We took advantage of the beautiful late summer day today and headed to the beach for what will probably be one of our last beach outings of the season. While the kids played in the sand I picked up a small smooth piece of driftwood and sketched the landscape in front of me.

I should have put something in the photo for scale: The wood is about two inches long.

Beach Pebble Drink Coasters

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Apr 152012
 

The other day I was sitting on my bed reading with a cold drink when I realized I needed coasters for the bedroom nightstands. I still had a whole bucket of flat beach stones left over from the mirror I made so I decided to use them to make pebbled coasters. That way they coordinate with the mirror and are cohesive in the room.

I bought small round cork pads (for use under planters) and affixed the stones to them using a hot glue gun. In hindsight I should have painted them black or grey first because the cork does show through between the stones and on the edges.

I was concerned that they would be unstable for glasses, but the pebbles are surprisingly uniform and keep the glasses and bottles I tried out quite level.

Mar 042012
 

Last summer we spent a wonderful week on a family vacation at the Oregon Coast. The house we rented was right on the ocean, on a great beach with only one slight drawback – the 20 yards of rocks and beach pebbles between the steps down to the beach and the smooth sand. After walking back and forth over those rocks countless times during the week, I had an inspiration on the last day – to make a mirror ringed with the small smooth pebbles scattered among the larger rocks. I grabbed a handy sand bucket and started sorting through the beach pebbles, ending up with about half a bucket full. My plan was to use a round mirror and hang it in the bedroom as part of our master bedroom redecoration.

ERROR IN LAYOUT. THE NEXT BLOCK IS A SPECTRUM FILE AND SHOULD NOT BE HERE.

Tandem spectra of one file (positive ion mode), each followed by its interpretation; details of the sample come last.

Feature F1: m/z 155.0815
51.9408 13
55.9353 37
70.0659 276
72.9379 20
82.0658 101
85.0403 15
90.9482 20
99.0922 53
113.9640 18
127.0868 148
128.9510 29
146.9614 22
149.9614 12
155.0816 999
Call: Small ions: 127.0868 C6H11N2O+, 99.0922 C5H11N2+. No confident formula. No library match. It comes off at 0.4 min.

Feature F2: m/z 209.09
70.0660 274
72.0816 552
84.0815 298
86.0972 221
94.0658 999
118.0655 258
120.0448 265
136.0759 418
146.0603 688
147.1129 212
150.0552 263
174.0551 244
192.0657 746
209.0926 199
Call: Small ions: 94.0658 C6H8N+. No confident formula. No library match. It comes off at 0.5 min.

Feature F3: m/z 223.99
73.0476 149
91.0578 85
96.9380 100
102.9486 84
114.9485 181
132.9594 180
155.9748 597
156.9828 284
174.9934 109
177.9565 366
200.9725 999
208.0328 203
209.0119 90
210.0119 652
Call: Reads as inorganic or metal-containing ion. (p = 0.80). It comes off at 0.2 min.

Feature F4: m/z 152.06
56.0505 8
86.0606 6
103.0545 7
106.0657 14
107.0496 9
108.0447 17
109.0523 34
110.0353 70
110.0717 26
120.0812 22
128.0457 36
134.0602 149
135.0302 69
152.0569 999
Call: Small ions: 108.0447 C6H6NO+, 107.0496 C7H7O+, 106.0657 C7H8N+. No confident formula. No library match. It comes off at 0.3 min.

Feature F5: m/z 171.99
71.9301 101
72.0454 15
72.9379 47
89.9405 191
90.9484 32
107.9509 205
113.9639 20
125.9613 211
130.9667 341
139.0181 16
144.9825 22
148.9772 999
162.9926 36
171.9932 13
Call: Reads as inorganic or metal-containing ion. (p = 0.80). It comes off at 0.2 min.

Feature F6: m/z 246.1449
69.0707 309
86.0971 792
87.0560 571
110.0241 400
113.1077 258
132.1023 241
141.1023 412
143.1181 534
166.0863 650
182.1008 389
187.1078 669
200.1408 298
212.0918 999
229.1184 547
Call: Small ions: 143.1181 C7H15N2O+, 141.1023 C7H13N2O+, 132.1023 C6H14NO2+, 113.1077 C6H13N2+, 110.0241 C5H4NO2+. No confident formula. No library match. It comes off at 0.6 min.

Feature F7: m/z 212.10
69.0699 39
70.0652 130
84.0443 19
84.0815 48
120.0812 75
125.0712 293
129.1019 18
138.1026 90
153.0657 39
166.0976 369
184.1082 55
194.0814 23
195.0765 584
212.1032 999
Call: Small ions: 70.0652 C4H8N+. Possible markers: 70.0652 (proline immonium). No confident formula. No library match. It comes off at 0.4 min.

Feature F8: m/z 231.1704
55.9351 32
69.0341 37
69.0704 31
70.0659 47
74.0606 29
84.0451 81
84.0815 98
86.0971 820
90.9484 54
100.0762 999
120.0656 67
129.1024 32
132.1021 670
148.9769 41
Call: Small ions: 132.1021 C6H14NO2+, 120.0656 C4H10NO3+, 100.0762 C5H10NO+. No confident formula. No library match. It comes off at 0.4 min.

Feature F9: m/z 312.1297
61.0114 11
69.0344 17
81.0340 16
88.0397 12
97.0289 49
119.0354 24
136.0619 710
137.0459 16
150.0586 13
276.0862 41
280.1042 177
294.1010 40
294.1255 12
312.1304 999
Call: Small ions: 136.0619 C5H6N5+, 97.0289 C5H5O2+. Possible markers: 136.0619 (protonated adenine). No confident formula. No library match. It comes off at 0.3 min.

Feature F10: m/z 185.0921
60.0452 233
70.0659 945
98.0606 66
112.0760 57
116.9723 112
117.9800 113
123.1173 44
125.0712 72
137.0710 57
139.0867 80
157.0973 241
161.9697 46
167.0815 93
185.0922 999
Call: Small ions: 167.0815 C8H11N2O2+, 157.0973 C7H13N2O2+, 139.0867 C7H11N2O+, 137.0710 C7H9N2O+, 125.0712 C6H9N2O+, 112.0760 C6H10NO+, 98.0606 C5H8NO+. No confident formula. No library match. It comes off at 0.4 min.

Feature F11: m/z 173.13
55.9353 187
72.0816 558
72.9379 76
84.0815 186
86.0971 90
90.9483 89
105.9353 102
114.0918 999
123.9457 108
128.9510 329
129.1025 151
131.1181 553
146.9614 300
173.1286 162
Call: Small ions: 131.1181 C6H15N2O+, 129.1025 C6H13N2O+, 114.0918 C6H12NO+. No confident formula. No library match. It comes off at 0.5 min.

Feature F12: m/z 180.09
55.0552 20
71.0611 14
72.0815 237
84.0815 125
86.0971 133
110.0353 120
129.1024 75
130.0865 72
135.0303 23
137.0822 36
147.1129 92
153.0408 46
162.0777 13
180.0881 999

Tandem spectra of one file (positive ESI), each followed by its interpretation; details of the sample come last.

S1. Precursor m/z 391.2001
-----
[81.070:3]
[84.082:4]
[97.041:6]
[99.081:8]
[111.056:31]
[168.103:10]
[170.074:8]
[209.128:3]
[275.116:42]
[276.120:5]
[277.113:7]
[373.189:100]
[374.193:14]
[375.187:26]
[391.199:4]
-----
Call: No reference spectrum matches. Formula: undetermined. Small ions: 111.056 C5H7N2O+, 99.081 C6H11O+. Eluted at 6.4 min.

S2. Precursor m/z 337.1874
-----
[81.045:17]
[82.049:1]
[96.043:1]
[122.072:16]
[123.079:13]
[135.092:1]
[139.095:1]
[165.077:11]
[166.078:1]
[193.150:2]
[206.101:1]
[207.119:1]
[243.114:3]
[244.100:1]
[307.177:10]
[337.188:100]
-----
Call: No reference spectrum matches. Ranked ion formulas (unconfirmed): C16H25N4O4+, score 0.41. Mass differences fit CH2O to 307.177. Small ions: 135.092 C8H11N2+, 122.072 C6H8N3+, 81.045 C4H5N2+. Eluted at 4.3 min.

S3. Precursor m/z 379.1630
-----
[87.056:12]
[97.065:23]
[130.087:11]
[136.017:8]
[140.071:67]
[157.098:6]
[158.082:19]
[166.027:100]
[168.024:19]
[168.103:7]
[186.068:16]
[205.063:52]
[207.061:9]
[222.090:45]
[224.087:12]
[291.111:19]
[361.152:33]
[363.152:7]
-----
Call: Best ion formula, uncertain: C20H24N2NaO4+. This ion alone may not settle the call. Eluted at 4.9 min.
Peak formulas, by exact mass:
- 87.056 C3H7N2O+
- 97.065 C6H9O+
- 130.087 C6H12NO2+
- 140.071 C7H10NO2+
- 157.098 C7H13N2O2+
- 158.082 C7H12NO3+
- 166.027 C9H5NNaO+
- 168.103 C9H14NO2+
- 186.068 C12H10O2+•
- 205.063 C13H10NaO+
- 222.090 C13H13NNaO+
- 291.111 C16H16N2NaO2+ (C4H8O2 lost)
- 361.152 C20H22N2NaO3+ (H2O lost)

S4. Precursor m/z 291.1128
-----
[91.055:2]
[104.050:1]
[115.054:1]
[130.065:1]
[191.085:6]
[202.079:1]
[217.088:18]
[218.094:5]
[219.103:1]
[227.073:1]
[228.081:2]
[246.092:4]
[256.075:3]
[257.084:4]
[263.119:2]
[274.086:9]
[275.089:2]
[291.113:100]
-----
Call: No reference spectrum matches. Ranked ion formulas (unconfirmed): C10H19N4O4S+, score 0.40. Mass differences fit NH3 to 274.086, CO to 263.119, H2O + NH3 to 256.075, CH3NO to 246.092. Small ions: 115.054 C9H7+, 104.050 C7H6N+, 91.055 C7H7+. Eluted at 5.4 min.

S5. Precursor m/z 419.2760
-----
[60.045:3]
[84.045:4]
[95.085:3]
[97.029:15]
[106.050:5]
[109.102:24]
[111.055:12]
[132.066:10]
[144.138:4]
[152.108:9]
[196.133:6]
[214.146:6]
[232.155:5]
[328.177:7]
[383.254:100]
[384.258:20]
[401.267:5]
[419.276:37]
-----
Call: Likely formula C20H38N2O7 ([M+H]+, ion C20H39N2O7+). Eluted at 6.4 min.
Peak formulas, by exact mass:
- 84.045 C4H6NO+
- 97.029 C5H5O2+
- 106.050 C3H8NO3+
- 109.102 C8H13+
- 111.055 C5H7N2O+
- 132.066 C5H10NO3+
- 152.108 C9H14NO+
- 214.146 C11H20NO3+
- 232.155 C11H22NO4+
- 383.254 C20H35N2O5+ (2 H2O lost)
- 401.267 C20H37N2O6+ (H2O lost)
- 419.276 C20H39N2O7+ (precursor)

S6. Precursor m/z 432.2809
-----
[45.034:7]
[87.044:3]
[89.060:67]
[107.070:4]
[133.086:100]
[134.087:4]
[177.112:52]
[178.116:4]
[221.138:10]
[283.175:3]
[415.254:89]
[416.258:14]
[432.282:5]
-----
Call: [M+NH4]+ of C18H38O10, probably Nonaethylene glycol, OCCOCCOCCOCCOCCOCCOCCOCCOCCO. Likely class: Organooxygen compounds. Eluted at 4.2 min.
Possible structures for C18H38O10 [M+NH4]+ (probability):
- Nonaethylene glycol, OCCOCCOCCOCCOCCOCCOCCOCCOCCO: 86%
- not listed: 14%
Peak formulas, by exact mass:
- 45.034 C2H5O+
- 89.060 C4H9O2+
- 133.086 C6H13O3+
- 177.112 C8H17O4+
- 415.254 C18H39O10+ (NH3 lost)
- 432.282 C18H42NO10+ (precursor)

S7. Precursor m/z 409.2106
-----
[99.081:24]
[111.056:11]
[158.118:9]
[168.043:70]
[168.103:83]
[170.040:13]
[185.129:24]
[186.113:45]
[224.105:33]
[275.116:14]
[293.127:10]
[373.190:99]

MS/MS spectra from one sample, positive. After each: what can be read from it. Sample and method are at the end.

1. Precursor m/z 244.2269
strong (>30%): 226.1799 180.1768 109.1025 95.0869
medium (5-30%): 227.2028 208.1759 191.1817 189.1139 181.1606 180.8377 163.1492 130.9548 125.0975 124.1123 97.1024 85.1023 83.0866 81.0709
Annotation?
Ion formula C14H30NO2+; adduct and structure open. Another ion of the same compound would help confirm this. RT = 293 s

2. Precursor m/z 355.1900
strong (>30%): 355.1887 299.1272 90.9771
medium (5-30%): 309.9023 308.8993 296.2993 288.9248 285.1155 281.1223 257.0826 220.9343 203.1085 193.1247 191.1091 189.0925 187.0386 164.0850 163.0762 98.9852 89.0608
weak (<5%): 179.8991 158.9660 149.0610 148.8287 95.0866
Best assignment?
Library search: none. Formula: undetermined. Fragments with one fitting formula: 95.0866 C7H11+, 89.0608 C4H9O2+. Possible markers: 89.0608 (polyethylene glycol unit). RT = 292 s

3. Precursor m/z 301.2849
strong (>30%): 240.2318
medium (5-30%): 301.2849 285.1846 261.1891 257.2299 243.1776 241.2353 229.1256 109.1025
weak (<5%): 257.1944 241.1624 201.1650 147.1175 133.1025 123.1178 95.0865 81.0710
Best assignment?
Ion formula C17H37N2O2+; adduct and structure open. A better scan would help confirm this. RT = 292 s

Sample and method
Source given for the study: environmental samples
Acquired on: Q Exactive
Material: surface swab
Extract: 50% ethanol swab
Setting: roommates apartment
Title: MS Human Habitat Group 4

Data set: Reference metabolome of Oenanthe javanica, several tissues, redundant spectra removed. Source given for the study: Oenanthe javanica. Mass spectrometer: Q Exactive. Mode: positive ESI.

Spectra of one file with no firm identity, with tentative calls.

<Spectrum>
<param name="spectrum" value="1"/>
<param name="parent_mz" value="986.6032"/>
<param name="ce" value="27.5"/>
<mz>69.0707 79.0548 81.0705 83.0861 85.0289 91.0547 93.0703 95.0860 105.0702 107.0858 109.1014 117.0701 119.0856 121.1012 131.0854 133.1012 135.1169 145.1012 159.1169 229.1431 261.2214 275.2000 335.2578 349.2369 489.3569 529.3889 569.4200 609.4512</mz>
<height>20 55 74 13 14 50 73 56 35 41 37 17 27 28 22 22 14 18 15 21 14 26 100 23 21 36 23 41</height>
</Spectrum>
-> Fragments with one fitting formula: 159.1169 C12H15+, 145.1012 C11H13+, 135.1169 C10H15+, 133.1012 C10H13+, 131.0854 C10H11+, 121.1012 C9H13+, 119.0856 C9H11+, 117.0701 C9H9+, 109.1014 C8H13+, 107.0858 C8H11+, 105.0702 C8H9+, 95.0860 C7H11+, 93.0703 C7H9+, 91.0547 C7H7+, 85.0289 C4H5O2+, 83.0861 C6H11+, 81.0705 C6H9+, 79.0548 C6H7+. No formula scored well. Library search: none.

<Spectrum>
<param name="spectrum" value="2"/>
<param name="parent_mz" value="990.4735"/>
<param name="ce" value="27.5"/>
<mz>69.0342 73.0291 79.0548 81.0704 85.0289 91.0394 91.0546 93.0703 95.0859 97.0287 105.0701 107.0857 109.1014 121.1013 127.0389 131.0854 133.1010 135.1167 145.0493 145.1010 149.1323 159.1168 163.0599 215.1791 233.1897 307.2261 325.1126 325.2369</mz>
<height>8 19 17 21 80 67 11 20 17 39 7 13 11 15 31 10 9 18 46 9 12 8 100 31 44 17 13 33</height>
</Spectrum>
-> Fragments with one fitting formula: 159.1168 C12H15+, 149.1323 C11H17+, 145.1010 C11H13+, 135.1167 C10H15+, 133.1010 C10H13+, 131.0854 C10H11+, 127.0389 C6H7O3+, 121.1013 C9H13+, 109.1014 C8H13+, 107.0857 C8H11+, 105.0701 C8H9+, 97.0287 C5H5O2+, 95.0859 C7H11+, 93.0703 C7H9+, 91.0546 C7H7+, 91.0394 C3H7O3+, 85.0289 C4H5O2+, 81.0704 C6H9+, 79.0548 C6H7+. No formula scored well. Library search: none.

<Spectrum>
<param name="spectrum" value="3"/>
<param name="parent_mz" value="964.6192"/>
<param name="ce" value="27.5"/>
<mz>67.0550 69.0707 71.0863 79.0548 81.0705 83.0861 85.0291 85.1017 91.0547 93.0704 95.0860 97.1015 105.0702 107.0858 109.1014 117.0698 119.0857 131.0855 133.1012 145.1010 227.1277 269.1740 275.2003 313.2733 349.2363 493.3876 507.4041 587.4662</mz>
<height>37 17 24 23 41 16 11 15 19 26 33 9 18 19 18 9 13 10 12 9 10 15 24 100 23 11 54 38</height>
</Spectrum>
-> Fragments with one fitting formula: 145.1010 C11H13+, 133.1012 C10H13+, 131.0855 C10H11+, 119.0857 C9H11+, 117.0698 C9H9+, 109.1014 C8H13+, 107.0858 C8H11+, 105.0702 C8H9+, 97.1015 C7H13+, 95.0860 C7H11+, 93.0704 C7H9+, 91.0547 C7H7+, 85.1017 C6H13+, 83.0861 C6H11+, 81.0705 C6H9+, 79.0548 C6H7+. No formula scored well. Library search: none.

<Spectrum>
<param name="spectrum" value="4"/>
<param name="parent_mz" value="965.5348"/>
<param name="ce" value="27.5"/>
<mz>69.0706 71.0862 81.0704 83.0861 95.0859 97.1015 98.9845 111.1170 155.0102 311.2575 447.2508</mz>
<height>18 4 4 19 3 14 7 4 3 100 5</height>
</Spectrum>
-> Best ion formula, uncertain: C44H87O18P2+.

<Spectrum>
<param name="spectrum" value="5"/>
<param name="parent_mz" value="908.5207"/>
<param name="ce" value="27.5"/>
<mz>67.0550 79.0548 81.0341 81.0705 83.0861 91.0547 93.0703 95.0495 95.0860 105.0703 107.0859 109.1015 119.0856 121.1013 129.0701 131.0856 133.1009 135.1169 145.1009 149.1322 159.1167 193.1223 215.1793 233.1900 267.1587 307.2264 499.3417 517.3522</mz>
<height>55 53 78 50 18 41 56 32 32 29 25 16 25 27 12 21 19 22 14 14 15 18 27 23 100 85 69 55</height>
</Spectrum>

Tonight I finally got around to doing this:

I bought an inexpensive mirror from Ikea (it was under $15) and used a hot glue gun to attach the pebbles. Last summer when I was collecting them I had no idea how many I would need – turns out I needed 128 pebbles and after using those I still have about half of the beach pebbles left! I think this mirror will look great with the grey walls in the bedroom. Here are a few closeup shots to show some detail:

(Edited 3/26/2012 to add a shot of the mirror on the bedroom wall):

Mar 022012
 

As I was browsing Pinterest this afternoon, looking for something to do for today’s project, I came across this pin, which led me to this post on Wit & Whistle about pixel painting. The basic idea is to scale a photograph down to just a few pixels, and then paint the resulting image onto a grid using watercolors. What you end up with is an abstract of the image that retains the feel of the photograph. Here’s the original photo I used:

January sunset at Rockaway Beach, Oregon

I rescaled it to 11 pixels wide by 8 pixels high, and ended up using a grid of 1-inch squares – that just happened to be what would fit on the paper I was using (and made it super easy to draw the grid). Then I painted the image, square by square. Here’s what I ended up with:

I like it. The image is a little washed out and funky in spots because I scanned it instead of taking a photograph, so I think it looks better in person. It was a fun project and I’d like to try it again with another image. The only uncomfortable part is that since I don’t have a laptop, I had to sit at the computer desk to paint so that I could see the image on the screen and its not the best set-up. When I paint the next one I’ll have to figure out a better painting area. The other thing I’m thinking is – what a cool quilt this could make! That might just be crazy talk though! 
Edited 6/4/1012 – I made another pixel painting of a cafe sign in Red Lodge, MT.